The weight adjustment approach helps to avoid oversampling of the minority class, i.e., abnormal class and undersampling the majority class, i.e., the normal class. The entire set of experiments is conducted with the topmost algorithms performed well in existing methods that include the ANN, SVM, RF, and LR. These existing methods are compared with ANN-DRL to find the classification accuracy. As in [8], the present study utilized three feature selection methods, namely, information gain, χ2, and Pearson correlation techniques. A 10-fold cross validation is conducted, and the proposed classifier is tested individually with all three feature selection methods.

The performance is estimated against various metrics that include accuracy, F-measure, geometric mean (G-mean), percentage error, precision, sensitivity, and specificity. The details of the metrics are given below.

Accuracy is defined as the total number of predictions required to ensure that the system works correctly. It is estimated as the ratio of the total number of correct predictions and the total predictions; .Here, TP is the true positive cases, where the model classifies the CB classes correctly. TN is the true negative cases, where the model classifies the non-CB classes correctly. FP is the false positive cases, where the model wrongly classifies the CB classes correctly. FN is the false negative cases, where the model wrongly classifies the non-CB classes correctly.

F-measure is the weighted harmonic mean of the recall and precision values, which ranges between zero and one. Higher value of F-measure refers to higher classification performance.

G-mean is defined as the aggregation of sensitivity and specificity measure, which intends to maintain the trade-off between them, especially when the dataset is found to be imbalanced. This is measured as follows:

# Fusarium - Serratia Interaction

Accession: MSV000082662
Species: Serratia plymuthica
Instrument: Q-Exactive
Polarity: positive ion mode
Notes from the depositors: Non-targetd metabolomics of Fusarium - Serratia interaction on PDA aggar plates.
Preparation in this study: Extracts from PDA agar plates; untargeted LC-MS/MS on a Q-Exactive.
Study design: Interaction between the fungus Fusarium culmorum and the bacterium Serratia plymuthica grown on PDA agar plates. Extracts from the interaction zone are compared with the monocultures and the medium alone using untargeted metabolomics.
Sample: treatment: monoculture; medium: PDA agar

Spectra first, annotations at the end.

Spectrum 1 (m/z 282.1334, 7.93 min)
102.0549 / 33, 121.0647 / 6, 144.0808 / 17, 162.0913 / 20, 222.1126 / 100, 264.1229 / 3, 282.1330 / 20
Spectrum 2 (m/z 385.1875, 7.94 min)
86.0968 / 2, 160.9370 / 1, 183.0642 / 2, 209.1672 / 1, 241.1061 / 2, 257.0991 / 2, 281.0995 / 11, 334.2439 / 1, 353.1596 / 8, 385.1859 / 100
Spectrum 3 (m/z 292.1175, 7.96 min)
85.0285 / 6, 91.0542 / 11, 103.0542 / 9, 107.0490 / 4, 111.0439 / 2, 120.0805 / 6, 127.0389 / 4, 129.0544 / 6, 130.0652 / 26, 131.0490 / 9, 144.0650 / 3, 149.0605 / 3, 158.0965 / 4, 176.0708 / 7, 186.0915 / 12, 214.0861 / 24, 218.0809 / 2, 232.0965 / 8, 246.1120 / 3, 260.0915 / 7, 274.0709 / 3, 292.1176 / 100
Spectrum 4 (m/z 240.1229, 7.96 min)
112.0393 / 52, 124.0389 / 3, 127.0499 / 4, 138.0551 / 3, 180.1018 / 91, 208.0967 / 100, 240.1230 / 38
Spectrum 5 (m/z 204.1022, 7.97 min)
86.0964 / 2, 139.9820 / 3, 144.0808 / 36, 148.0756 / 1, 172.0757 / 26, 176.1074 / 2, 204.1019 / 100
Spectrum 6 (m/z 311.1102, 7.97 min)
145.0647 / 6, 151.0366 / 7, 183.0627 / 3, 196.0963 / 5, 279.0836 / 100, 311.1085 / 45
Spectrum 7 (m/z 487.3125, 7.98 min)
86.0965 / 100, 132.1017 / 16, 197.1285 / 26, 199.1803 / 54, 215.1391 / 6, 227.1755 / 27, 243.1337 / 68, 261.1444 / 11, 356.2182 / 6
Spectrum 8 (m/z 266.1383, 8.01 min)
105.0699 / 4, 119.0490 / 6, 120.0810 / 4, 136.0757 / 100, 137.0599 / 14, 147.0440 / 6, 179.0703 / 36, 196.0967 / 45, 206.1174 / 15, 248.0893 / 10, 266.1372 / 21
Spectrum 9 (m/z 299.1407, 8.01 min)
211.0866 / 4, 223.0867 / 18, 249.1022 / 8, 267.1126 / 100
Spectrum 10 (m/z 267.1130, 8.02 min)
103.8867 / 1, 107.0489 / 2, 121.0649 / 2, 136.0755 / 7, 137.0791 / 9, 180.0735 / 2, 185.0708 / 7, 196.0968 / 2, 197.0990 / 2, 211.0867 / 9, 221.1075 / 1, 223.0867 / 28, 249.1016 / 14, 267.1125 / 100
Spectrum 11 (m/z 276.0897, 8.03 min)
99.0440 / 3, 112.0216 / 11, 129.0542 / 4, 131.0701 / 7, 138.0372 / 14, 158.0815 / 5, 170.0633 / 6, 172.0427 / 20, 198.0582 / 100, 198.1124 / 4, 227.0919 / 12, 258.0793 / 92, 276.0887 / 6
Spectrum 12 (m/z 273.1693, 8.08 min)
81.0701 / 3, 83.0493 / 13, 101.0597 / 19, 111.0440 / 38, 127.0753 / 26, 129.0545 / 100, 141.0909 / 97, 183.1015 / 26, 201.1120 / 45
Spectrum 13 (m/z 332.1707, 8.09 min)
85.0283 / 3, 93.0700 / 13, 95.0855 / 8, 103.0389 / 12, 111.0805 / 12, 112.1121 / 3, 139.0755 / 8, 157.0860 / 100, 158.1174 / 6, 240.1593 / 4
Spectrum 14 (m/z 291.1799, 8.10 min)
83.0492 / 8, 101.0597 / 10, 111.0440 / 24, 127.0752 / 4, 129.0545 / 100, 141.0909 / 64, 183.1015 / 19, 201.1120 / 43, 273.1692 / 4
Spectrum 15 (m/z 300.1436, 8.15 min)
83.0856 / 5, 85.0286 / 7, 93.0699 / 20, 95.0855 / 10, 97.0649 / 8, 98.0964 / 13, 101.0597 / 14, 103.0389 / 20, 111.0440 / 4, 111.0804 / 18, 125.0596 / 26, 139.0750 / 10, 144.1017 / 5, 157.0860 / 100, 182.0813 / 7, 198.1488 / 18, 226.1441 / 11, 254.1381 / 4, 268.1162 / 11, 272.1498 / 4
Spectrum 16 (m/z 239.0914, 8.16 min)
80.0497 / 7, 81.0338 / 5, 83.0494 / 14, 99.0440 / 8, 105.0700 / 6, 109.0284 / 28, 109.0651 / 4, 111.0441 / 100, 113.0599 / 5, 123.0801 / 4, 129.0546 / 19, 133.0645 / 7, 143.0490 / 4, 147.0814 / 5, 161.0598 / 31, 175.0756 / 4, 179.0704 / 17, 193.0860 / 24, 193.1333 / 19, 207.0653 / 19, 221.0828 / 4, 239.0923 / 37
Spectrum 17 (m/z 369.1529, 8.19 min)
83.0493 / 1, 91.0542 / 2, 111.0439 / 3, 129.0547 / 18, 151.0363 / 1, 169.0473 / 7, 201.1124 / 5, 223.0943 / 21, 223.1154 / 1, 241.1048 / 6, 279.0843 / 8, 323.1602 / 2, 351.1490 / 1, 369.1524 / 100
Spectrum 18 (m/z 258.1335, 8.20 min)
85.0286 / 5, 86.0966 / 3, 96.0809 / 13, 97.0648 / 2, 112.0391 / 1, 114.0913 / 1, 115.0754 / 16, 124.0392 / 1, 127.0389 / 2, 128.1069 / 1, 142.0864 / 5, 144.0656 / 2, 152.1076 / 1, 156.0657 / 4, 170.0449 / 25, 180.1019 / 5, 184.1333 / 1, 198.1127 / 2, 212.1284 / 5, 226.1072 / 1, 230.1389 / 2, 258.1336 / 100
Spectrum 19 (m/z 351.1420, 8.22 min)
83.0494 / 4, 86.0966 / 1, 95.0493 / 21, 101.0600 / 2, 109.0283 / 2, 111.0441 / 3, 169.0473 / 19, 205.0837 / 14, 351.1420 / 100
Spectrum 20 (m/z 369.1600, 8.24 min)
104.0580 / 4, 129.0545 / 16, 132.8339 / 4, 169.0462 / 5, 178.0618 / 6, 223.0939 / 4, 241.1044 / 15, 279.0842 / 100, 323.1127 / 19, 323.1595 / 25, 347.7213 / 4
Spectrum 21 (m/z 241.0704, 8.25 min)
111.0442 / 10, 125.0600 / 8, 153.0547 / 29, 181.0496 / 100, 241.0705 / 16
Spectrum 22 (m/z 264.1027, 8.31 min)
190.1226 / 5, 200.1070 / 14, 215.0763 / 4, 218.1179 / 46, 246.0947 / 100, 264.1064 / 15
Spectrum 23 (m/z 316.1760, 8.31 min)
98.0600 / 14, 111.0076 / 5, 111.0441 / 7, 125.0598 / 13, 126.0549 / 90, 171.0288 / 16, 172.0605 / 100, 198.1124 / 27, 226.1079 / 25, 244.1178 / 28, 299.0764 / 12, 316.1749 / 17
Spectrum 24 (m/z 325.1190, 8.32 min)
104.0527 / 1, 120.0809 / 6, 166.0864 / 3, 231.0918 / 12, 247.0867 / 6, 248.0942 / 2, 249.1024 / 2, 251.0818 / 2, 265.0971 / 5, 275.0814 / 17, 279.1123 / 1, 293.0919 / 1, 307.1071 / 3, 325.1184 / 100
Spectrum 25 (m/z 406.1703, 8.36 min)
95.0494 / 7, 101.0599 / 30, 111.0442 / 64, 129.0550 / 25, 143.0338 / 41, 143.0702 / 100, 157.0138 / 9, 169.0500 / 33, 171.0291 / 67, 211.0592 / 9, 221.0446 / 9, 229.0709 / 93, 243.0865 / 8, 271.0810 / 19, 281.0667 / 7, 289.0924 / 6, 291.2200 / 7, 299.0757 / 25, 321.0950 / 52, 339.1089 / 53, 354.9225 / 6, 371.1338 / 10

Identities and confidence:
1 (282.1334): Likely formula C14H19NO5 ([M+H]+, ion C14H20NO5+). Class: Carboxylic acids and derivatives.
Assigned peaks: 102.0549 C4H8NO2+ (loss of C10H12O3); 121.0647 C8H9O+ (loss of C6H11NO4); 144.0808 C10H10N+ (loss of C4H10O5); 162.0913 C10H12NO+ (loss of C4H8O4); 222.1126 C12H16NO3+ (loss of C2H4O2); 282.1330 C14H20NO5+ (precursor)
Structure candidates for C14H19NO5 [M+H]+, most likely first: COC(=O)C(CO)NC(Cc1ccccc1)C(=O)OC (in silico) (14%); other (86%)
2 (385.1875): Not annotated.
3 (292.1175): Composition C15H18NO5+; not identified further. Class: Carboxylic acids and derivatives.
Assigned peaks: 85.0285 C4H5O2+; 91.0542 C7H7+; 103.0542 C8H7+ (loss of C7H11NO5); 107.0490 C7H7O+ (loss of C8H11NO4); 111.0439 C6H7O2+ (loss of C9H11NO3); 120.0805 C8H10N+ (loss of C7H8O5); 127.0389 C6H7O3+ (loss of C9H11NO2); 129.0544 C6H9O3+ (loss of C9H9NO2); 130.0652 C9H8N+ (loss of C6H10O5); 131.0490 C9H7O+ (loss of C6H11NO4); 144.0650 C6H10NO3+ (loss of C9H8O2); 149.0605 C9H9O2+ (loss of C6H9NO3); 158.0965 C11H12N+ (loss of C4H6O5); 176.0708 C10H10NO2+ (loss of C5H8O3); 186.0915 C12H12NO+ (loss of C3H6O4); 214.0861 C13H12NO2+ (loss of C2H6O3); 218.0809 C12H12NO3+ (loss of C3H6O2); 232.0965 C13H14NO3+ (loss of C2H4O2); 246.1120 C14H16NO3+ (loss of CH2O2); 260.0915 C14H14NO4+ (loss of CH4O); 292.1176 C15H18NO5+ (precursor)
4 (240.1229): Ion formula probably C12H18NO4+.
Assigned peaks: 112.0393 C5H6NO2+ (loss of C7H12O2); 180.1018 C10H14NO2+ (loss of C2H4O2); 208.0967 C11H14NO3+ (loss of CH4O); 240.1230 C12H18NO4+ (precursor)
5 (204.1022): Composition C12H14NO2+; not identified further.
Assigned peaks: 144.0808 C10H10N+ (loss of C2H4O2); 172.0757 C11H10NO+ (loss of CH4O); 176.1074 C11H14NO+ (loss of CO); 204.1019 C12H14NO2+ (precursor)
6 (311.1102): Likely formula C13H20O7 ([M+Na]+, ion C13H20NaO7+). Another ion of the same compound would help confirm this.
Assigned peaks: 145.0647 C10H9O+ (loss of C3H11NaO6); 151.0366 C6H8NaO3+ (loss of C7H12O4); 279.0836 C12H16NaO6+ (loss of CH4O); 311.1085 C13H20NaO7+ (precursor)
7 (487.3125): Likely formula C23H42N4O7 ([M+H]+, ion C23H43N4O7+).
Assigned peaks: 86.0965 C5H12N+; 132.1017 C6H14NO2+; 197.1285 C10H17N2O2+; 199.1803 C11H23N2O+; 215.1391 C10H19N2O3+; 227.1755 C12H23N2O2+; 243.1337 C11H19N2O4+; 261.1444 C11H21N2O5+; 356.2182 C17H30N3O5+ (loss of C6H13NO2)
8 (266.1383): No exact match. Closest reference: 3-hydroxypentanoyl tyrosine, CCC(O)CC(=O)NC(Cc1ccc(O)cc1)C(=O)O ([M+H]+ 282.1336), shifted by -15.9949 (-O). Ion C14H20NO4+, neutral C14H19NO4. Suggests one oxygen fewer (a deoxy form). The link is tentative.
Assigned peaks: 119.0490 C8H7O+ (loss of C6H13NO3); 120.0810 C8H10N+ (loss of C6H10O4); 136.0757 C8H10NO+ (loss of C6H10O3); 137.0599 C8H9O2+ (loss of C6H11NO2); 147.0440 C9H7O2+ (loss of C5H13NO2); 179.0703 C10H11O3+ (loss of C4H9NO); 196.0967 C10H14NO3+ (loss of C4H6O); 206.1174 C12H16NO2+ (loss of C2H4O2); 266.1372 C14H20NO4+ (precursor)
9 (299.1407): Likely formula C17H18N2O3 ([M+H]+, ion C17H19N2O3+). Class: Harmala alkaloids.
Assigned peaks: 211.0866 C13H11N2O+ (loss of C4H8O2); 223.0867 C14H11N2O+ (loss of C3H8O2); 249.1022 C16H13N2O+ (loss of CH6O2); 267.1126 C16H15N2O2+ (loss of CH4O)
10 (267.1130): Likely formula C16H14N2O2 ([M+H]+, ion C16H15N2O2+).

Mean Absolute Percentage error (MAPE) is defined as the measure of prediction accuracy that measures the total loss while predicting the actual classes. It is measured as the ratio of the difference between the actual (At) and predicted class (Ft), and the actual class. The entire value is multiplied by 100% and divided by the fitted points (n). The formula for the percentage error is defined as follows:

Sensitivity is defined as the ability of the deep learning model to identify correctly the true positive rate.

Specificity is defined as the ability of the deep learning model to identify correctly the true negative rate.

4.1. Analysis

This section provides the results of classification as in following tables. The proposed ANN-DRL is validated and compared with existing methods, namely, the ANN, SVM, RF, LR, and NB. The results of predicting the CB are validated against 60%, 75%, and 90% training data with various feature extraction methods: information gain, χ2, and Pearson correlation techniques.

Figures 35 show the results of training the feature selection method with 60%, 75%, and 90% of training data and presenting the classification accuracy of the proposed classifier. The result shows that the Pearson correlation has the highest classification accuracy than information gain and χ2. The result further shows that, at some point, with increasing the number of residuals, the classification accuracy using information gain as a feature selection tool drops the most compared with chi-squared and Pearson correlation. Therefore, the class of CB is determined accurately with Pearson correlation and ANN-DRL as the classifier;

Tables 24 show the results of predicting the CB over 60%, 75%, and 90% of training data with information gain as a feature selection tool. Tables 57 show the results of predicting the CB over 60%, 75%, and 90% of training data with χ2 tool. Tables 810 show the results of predicting the CB over 60%, 75%, and 90% of training data with Pearson correlation tool. The results of simulation show that the proposed method has higher classification accuracy than the existing classifiers. It is further inferred that the Pearson correlation has optimal selection of features that has boosted the classification accuracy with 90% training data than 75% or 60% datasets. The other metrics show optimal performance for Pearson correlation than the other feature selection tools. Furthermore, the MAPE of the ANN-DRL is lesser than that of the other methods (Table 11).